Chicago schools start Tuesday, but 511 employees don’t have clearance yet

With back to school right around the corner, the majority of Chicago schools’ 43,000 employees have cleared background re-checks, the district said Sunday. Still, 266 employees have not been cleared, and 57 of those employees are teachers.

As of Sunday, 98 percent of staff had been cleared to return to school. The employees who were not cleared were flagged because of something on their record suggesting a charge related to sexual misconduct, violence, or dangerous criminal activity. 

“[Chicago Public Schools] will be conducting thorough investigations in all of these instances to better understand the circumstances of each unique case,” district spokesman Michael Passman said in a statement.

An additional 245 employees have not submitted their fingerprints to the district. They also are not permitted to teach.

Earlier this week, the district’s background checks temporarily snagged hundreds of employees. A Chicago Teachers Union spokeswoman said on Friday that the union had received dozens of calls from alarmed teachers who were not yet cleared to return to school, including teachers who had been arrested for a 2016 downtown protest of pension cuts. On Sunday, the district said teachers who had been flagged for charges related to protest or political activity were cleared.

In June, the Chicago Tribune released a series of stories revealing big gaps in how the district handled complaints of sexual misconduct against students by teachers, coaches, and other adults who work in schools. Scrambling to address systemic lapses, the district moved quickly to implement a series of new policies, including requiring all employees, vendors, and volunteers to complete background re-checks before the beginning of the new school year.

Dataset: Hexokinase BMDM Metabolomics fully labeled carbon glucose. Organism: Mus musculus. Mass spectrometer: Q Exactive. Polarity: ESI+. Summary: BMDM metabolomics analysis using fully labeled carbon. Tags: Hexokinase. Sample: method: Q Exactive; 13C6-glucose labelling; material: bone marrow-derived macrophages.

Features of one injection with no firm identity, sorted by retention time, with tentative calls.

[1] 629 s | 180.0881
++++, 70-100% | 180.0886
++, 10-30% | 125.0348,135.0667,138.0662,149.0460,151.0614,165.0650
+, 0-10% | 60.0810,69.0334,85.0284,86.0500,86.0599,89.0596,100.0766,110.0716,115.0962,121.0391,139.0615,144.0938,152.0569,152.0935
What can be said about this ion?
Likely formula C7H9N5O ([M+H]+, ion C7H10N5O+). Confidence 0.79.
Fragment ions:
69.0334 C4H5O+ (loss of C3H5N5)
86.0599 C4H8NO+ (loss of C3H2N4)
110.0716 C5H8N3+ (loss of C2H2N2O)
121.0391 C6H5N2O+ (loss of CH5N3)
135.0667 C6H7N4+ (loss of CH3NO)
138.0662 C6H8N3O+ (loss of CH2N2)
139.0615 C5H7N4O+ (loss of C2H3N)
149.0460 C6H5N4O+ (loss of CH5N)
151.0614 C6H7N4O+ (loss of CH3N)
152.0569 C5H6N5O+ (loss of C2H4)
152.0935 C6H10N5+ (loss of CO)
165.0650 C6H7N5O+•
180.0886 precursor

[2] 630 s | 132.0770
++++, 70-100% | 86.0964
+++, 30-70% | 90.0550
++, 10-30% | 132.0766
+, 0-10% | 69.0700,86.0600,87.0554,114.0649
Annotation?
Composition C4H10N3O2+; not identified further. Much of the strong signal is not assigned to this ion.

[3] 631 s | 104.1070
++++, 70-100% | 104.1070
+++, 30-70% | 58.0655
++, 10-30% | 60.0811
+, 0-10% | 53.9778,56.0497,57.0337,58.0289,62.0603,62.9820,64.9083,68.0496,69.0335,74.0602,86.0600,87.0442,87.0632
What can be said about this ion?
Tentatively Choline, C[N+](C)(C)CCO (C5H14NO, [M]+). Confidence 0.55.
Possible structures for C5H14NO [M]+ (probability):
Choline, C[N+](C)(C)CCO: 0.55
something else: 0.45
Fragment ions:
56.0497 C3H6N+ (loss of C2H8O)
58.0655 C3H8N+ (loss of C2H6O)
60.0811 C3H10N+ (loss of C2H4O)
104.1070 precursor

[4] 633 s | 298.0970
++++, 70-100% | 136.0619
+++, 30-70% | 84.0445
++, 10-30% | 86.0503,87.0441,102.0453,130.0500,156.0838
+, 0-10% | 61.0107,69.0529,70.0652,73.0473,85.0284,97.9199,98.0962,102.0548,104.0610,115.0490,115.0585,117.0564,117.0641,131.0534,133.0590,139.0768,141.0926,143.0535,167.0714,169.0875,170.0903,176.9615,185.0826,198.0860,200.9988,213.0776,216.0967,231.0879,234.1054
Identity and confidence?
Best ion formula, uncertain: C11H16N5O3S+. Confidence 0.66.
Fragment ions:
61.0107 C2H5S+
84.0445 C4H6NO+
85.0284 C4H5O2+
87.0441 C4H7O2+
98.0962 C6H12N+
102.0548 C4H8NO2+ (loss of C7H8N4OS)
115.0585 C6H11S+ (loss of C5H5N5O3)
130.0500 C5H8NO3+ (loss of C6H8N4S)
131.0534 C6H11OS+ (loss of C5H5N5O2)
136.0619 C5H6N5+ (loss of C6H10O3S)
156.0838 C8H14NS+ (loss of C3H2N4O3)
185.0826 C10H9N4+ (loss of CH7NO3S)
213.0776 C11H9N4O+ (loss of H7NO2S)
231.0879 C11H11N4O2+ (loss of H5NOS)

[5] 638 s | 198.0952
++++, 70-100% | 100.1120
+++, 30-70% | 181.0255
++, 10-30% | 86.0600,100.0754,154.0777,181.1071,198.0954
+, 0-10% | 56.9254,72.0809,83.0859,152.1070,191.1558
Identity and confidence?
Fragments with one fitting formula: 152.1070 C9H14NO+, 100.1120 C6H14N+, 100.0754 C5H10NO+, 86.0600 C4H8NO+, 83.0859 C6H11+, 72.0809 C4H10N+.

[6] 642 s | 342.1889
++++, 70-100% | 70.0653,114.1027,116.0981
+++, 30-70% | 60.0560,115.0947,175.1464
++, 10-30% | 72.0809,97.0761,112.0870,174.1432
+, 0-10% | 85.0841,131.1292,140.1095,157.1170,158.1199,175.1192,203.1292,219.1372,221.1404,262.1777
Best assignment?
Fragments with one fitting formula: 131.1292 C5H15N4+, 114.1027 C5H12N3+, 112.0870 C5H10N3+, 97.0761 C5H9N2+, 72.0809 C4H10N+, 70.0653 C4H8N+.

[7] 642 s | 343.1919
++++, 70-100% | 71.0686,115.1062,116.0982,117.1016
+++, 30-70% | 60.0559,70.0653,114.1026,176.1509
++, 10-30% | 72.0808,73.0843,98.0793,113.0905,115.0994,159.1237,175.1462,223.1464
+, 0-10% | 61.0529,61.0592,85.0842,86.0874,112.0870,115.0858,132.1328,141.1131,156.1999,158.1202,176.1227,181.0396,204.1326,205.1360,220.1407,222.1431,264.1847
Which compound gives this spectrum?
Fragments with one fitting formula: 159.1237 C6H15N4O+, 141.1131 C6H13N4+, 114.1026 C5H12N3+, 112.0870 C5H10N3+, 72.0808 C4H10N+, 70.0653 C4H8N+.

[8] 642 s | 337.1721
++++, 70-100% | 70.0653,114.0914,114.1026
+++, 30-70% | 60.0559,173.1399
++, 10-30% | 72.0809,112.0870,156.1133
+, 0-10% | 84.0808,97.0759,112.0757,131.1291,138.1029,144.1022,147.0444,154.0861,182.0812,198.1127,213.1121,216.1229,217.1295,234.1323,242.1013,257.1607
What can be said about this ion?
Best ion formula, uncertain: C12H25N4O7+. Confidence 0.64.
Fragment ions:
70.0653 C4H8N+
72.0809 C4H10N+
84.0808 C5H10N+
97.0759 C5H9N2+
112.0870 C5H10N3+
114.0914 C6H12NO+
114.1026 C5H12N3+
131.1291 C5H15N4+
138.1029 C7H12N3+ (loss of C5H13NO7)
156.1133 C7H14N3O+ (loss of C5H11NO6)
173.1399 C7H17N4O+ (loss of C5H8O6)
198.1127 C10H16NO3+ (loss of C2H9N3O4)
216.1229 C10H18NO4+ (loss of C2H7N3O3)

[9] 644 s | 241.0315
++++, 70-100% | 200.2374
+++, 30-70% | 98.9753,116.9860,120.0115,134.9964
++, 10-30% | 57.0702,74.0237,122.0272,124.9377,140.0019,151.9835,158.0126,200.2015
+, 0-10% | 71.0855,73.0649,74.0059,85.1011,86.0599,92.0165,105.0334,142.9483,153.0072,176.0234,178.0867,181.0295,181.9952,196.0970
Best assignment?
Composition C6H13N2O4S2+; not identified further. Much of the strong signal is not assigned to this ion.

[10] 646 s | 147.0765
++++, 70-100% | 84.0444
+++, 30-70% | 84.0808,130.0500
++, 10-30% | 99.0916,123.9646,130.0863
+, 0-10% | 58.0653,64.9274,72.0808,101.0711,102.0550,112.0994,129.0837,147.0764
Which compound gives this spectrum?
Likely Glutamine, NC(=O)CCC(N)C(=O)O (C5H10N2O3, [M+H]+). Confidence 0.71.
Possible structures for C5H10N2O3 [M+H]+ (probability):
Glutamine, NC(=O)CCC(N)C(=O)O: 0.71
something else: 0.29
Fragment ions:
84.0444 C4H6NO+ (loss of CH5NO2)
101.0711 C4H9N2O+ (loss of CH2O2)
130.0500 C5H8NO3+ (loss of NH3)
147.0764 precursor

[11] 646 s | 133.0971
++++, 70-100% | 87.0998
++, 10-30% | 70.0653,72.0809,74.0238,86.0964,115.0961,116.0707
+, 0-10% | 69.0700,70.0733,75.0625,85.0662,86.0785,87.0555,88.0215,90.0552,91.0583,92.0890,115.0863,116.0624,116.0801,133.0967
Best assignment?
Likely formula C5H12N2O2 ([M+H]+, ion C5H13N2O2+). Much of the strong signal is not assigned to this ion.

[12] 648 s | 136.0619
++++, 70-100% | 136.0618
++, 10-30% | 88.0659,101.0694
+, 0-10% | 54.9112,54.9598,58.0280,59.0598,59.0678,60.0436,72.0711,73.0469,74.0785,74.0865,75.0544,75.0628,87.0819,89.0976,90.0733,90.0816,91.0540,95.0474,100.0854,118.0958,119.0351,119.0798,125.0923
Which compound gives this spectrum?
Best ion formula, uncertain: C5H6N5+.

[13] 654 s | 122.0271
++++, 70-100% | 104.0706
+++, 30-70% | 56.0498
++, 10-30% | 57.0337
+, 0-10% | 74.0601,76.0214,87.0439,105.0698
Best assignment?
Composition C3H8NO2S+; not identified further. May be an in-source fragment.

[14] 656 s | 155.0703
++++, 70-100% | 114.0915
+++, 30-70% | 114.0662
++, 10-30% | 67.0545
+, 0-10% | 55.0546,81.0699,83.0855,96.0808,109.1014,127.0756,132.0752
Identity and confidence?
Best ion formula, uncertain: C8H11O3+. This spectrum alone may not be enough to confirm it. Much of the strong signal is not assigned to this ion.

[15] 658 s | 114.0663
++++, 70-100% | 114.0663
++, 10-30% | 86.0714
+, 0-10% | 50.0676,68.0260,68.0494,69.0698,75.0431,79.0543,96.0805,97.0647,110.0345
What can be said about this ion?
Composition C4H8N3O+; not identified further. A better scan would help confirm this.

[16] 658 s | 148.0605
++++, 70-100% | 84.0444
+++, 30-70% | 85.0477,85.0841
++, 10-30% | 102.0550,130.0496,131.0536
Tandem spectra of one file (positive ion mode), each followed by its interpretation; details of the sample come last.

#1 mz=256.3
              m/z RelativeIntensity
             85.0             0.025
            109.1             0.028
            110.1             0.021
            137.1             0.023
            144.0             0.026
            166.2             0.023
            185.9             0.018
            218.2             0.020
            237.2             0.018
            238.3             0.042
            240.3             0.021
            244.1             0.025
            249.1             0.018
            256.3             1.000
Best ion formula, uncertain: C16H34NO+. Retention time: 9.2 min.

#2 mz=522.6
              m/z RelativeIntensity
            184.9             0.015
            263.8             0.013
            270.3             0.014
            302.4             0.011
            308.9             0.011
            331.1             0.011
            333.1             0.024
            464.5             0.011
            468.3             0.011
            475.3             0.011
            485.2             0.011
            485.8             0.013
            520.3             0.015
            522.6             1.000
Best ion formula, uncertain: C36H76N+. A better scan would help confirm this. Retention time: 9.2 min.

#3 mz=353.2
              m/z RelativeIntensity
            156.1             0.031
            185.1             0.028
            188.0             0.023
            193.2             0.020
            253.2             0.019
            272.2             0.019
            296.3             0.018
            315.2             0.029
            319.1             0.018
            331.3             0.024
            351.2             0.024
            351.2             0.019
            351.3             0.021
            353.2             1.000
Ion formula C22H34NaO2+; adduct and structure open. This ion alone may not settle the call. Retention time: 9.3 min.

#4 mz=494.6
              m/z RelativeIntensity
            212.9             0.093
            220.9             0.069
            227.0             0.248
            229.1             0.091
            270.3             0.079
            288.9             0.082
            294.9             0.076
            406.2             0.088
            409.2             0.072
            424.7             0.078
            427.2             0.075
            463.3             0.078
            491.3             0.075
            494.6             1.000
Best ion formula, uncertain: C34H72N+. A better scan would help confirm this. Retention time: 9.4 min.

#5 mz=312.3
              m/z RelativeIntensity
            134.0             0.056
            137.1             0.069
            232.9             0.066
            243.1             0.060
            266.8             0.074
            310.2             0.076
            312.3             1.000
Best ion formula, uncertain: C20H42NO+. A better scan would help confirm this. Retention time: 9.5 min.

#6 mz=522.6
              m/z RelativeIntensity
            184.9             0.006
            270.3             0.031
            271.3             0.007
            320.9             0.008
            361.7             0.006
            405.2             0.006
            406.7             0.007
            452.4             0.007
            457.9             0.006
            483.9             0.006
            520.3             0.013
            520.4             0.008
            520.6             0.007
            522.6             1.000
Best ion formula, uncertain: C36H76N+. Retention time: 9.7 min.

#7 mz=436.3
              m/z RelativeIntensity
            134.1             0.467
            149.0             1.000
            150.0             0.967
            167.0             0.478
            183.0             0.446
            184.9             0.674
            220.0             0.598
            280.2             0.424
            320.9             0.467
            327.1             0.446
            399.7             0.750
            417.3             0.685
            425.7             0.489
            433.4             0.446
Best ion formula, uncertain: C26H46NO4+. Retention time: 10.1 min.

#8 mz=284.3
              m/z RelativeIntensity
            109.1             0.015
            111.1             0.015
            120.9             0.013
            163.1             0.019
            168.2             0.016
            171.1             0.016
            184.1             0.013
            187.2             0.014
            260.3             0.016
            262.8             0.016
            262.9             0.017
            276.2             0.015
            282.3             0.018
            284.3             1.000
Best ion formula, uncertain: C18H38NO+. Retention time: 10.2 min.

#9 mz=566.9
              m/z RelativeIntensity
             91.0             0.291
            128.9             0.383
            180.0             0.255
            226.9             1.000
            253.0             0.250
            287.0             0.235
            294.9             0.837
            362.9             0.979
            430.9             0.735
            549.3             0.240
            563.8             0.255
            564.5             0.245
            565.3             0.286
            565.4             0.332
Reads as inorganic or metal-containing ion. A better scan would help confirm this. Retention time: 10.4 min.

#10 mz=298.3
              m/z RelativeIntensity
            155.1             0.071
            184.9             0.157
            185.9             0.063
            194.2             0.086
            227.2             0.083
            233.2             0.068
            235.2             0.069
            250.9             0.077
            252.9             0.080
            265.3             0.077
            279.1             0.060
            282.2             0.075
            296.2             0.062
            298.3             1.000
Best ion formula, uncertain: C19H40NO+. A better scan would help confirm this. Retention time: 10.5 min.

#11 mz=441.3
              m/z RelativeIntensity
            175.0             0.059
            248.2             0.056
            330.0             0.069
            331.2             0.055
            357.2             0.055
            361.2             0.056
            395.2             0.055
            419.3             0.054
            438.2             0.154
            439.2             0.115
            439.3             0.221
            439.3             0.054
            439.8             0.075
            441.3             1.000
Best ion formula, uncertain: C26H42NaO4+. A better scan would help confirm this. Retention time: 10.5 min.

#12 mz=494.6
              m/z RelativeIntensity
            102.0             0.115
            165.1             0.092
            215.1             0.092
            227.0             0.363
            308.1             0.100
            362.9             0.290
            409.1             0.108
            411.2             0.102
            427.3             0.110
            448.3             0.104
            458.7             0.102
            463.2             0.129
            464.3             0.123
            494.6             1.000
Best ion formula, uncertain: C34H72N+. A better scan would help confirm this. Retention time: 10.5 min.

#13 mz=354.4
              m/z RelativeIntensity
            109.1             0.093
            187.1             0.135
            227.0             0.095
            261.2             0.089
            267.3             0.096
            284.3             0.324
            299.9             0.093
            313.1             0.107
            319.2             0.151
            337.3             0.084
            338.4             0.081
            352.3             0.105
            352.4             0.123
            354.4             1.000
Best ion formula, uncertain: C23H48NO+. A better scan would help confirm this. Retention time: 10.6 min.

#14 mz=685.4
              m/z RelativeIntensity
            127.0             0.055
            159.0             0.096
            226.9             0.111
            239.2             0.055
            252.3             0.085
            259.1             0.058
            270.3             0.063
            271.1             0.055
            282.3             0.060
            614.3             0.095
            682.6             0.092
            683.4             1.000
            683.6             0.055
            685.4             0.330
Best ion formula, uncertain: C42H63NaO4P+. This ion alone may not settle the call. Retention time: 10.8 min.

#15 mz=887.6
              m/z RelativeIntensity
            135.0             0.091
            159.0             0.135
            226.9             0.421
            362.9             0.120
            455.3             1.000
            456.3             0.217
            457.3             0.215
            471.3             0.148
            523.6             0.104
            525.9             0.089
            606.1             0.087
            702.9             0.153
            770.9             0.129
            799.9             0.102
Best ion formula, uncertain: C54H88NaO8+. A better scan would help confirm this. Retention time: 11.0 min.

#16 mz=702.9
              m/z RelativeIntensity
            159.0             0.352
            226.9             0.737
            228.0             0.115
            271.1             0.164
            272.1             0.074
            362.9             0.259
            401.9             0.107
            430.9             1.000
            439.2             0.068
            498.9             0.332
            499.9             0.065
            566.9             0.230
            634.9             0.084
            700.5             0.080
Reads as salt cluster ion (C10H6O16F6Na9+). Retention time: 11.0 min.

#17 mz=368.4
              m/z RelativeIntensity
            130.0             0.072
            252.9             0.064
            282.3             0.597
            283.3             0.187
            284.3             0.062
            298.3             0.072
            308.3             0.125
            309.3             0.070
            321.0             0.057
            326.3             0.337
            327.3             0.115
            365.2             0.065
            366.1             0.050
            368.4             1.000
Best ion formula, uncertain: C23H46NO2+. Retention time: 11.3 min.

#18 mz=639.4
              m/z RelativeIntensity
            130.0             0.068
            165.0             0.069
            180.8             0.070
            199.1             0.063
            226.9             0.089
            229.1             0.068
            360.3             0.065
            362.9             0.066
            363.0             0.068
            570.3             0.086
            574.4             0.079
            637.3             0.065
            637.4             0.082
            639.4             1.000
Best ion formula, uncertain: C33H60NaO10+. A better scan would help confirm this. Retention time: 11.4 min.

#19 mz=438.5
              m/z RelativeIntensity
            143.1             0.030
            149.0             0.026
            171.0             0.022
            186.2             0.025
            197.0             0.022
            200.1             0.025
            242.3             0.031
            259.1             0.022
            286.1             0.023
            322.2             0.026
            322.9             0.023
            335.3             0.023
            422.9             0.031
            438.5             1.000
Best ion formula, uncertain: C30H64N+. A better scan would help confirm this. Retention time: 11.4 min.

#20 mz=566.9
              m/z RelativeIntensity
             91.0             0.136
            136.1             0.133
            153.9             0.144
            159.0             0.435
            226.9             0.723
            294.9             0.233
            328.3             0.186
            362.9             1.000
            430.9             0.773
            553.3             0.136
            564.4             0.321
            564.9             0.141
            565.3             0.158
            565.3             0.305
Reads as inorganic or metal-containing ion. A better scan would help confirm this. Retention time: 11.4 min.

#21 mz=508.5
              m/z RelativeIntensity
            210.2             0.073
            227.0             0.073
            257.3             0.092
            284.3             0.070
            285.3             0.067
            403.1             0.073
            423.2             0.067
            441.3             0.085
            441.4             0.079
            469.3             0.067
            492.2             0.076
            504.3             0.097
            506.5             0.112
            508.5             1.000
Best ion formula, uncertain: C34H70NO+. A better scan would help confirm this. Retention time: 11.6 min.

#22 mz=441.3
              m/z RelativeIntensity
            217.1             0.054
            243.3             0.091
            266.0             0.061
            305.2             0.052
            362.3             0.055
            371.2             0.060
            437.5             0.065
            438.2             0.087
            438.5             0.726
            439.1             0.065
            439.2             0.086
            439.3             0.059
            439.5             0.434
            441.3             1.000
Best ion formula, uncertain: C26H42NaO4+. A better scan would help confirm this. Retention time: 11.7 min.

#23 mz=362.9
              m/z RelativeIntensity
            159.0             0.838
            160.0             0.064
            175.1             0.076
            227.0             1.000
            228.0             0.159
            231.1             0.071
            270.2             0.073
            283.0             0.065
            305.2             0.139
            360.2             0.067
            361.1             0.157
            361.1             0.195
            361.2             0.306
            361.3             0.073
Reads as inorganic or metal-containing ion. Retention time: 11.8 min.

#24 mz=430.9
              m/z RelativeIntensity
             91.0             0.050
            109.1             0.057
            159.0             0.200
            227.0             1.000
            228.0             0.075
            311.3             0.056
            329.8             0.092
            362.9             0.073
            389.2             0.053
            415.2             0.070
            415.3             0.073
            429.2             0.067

Chicago schools’ Chief Education Officer Janice Jackson said in an e-mailed letter to parents Sunday that the overwhelming majority of adults in schools are committed to keeping children safe, but “it’s the small minority of employees whose records require deeper inquiry (who) will receive the thorough review they deserve.”

The district also required all employees to re-submit fingerprints before the start of the school year. The district said that if employees go to work without having submitted their fingerprints, they will be disqualified from future employment with the district.

Former Assistant U.S. Attorney and Illinois Executive Inspector General Maggie Hickey has been hired by the district to review how it handles sexual misconduct cases. CPS released her preliminary findings in early August. “By conducting the background check refresh,” she wrote, “CPS has made significant progress toward ensuring that all adults working in schools have been background checked under uniform, rigorous standards.”